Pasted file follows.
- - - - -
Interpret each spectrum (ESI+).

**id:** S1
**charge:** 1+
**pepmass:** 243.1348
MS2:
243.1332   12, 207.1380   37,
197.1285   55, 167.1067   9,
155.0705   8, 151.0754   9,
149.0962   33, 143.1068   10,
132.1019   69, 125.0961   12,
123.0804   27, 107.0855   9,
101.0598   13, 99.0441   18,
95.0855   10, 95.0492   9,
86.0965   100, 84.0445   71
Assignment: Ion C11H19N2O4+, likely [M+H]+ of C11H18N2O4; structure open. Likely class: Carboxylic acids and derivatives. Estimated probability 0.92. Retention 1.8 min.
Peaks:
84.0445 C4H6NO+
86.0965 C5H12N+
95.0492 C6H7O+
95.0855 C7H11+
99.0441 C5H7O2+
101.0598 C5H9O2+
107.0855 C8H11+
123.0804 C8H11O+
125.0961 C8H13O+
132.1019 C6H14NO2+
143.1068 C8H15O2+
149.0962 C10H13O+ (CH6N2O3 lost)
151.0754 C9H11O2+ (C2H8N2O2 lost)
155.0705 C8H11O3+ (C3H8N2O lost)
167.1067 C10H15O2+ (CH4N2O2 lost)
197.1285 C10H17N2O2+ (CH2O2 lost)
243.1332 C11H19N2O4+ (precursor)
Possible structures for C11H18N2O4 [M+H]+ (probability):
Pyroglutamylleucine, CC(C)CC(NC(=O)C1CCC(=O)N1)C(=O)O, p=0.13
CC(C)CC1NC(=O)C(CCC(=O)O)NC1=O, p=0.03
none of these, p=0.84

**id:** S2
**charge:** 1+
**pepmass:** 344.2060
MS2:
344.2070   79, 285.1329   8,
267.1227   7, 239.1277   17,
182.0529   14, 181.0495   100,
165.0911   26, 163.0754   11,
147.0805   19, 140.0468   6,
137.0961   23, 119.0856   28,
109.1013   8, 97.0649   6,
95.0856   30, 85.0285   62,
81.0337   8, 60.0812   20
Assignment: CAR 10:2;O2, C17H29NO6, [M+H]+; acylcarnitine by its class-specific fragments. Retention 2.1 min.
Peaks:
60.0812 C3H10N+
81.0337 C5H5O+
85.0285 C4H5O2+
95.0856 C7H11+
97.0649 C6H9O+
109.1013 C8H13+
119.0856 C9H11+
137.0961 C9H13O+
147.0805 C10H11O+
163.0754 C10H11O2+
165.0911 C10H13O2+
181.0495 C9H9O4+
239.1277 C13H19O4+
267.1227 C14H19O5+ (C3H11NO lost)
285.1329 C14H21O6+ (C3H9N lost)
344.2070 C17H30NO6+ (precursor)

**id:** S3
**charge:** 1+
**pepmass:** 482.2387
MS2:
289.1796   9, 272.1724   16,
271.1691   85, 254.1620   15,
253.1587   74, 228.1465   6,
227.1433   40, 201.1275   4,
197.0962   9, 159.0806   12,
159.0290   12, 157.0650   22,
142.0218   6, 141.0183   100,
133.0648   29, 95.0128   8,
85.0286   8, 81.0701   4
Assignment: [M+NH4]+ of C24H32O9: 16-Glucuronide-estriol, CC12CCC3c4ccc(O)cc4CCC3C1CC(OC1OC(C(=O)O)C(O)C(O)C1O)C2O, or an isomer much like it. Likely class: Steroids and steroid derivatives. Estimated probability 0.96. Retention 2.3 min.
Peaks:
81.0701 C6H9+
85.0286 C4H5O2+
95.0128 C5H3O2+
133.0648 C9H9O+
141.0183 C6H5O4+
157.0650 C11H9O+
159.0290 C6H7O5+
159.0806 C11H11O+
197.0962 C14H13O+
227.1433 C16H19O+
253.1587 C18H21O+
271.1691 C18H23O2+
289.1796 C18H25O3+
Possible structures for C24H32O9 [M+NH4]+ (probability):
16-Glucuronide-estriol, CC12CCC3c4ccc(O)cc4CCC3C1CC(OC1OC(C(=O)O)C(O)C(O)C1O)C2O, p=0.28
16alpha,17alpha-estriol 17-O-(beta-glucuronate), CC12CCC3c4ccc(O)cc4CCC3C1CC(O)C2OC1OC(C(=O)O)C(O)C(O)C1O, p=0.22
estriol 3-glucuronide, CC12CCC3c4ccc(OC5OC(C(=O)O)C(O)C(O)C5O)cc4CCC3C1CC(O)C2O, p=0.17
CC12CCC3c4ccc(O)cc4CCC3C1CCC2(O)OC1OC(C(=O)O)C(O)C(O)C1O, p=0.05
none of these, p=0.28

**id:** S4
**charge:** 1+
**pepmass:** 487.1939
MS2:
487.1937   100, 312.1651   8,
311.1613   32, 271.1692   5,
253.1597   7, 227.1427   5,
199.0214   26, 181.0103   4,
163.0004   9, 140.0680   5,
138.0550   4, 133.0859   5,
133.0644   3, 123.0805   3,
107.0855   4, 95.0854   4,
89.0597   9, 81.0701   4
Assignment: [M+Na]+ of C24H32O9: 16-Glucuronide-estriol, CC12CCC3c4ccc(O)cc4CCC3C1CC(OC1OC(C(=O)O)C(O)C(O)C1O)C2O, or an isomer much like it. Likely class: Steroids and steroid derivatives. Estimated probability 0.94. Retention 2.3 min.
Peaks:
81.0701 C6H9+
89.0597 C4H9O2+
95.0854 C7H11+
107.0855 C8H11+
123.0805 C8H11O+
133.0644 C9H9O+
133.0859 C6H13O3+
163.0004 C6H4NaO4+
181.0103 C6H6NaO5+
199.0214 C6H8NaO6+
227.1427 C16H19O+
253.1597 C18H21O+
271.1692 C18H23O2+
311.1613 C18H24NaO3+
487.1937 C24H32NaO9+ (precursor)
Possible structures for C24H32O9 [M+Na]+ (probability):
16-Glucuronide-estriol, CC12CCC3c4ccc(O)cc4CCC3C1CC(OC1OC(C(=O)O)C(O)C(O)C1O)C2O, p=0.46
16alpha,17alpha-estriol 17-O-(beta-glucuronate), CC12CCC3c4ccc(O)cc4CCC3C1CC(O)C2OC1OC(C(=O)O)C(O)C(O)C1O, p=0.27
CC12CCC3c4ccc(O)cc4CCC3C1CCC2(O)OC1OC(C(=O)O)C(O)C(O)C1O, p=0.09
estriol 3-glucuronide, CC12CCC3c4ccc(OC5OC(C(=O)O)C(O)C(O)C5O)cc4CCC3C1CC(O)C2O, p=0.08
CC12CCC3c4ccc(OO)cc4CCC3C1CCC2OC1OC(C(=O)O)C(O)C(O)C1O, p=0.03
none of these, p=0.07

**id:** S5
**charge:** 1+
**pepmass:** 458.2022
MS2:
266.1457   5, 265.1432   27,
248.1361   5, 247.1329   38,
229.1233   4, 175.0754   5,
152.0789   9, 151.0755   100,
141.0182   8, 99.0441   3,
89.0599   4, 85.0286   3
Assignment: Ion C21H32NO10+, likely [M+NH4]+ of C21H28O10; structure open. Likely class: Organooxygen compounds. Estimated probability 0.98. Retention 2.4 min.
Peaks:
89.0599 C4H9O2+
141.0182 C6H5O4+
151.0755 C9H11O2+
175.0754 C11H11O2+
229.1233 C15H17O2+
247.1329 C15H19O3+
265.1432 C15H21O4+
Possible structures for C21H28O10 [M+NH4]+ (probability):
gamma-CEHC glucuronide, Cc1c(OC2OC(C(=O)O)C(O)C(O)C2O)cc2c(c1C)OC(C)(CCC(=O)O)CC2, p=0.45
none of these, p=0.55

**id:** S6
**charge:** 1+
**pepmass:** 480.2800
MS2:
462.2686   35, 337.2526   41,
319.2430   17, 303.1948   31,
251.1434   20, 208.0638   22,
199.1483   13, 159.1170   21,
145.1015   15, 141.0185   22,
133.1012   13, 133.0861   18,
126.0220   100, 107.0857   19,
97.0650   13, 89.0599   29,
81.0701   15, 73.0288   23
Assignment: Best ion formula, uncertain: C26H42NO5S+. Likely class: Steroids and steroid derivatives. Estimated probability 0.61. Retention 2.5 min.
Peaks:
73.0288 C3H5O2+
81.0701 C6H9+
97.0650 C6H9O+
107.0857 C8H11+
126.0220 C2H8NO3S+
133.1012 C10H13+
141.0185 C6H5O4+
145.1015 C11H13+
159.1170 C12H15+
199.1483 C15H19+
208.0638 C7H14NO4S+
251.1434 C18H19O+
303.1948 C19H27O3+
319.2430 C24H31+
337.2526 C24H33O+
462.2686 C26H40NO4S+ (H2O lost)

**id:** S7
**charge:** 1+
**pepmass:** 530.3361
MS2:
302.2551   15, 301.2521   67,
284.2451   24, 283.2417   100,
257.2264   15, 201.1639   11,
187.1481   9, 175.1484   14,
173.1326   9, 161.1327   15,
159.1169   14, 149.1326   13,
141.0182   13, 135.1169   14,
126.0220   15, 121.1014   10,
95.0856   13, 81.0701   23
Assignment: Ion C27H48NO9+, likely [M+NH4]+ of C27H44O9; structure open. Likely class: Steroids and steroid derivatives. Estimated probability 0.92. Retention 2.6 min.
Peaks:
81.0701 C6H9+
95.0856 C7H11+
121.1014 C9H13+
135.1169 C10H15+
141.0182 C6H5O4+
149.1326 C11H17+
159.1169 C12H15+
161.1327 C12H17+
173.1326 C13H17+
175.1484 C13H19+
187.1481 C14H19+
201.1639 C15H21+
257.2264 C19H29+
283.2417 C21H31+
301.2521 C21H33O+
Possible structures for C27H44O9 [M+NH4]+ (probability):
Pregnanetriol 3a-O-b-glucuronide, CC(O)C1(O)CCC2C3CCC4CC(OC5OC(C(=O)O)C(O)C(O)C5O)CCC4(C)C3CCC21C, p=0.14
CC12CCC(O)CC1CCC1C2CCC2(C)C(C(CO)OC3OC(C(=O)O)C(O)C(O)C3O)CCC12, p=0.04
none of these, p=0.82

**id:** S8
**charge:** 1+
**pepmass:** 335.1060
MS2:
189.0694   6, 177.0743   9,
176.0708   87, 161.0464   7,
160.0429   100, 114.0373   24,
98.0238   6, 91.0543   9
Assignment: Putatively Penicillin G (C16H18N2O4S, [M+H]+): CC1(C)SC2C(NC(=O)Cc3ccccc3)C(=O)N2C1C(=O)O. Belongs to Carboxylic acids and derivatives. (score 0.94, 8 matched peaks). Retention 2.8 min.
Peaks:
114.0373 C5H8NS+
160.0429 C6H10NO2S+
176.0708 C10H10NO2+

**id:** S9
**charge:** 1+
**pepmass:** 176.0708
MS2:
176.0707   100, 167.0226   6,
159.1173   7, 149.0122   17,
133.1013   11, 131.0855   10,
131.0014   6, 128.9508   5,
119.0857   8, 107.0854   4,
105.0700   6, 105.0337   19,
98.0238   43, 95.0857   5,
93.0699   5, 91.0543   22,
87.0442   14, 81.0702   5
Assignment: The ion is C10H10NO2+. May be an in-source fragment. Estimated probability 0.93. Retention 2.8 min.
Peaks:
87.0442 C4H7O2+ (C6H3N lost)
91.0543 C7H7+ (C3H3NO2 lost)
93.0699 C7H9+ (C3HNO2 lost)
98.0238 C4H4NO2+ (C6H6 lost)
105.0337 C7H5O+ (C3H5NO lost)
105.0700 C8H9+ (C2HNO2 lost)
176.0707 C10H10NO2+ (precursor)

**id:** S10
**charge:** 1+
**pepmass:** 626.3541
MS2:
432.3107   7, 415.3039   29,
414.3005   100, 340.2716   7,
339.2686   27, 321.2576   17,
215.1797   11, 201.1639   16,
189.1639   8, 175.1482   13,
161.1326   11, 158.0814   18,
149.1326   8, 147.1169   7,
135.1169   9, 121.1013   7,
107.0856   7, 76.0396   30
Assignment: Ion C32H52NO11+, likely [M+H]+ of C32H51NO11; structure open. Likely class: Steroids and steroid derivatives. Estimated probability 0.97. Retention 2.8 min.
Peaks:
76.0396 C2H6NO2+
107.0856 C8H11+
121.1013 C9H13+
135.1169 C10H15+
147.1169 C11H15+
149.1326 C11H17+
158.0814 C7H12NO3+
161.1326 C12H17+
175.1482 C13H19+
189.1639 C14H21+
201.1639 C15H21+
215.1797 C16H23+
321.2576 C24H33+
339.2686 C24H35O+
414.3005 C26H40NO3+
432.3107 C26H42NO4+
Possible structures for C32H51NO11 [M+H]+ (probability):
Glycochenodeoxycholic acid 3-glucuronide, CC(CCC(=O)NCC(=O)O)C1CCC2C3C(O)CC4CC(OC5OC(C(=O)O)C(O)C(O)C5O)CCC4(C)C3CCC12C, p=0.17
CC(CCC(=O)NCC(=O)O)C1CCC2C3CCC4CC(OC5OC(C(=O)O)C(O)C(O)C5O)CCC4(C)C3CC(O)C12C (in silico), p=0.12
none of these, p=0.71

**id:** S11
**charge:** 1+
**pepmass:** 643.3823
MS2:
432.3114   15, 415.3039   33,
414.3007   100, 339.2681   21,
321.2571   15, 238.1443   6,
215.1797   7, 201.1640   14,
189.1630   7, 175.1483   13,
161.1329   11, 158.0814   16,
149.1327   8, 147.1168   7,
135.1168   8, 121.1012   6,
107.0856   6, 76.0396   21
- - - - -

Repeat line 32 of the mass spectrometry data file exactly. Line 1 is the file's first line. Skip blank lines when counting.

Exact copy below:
197.1285 C10H17N2O2+ (CH2O2 lost)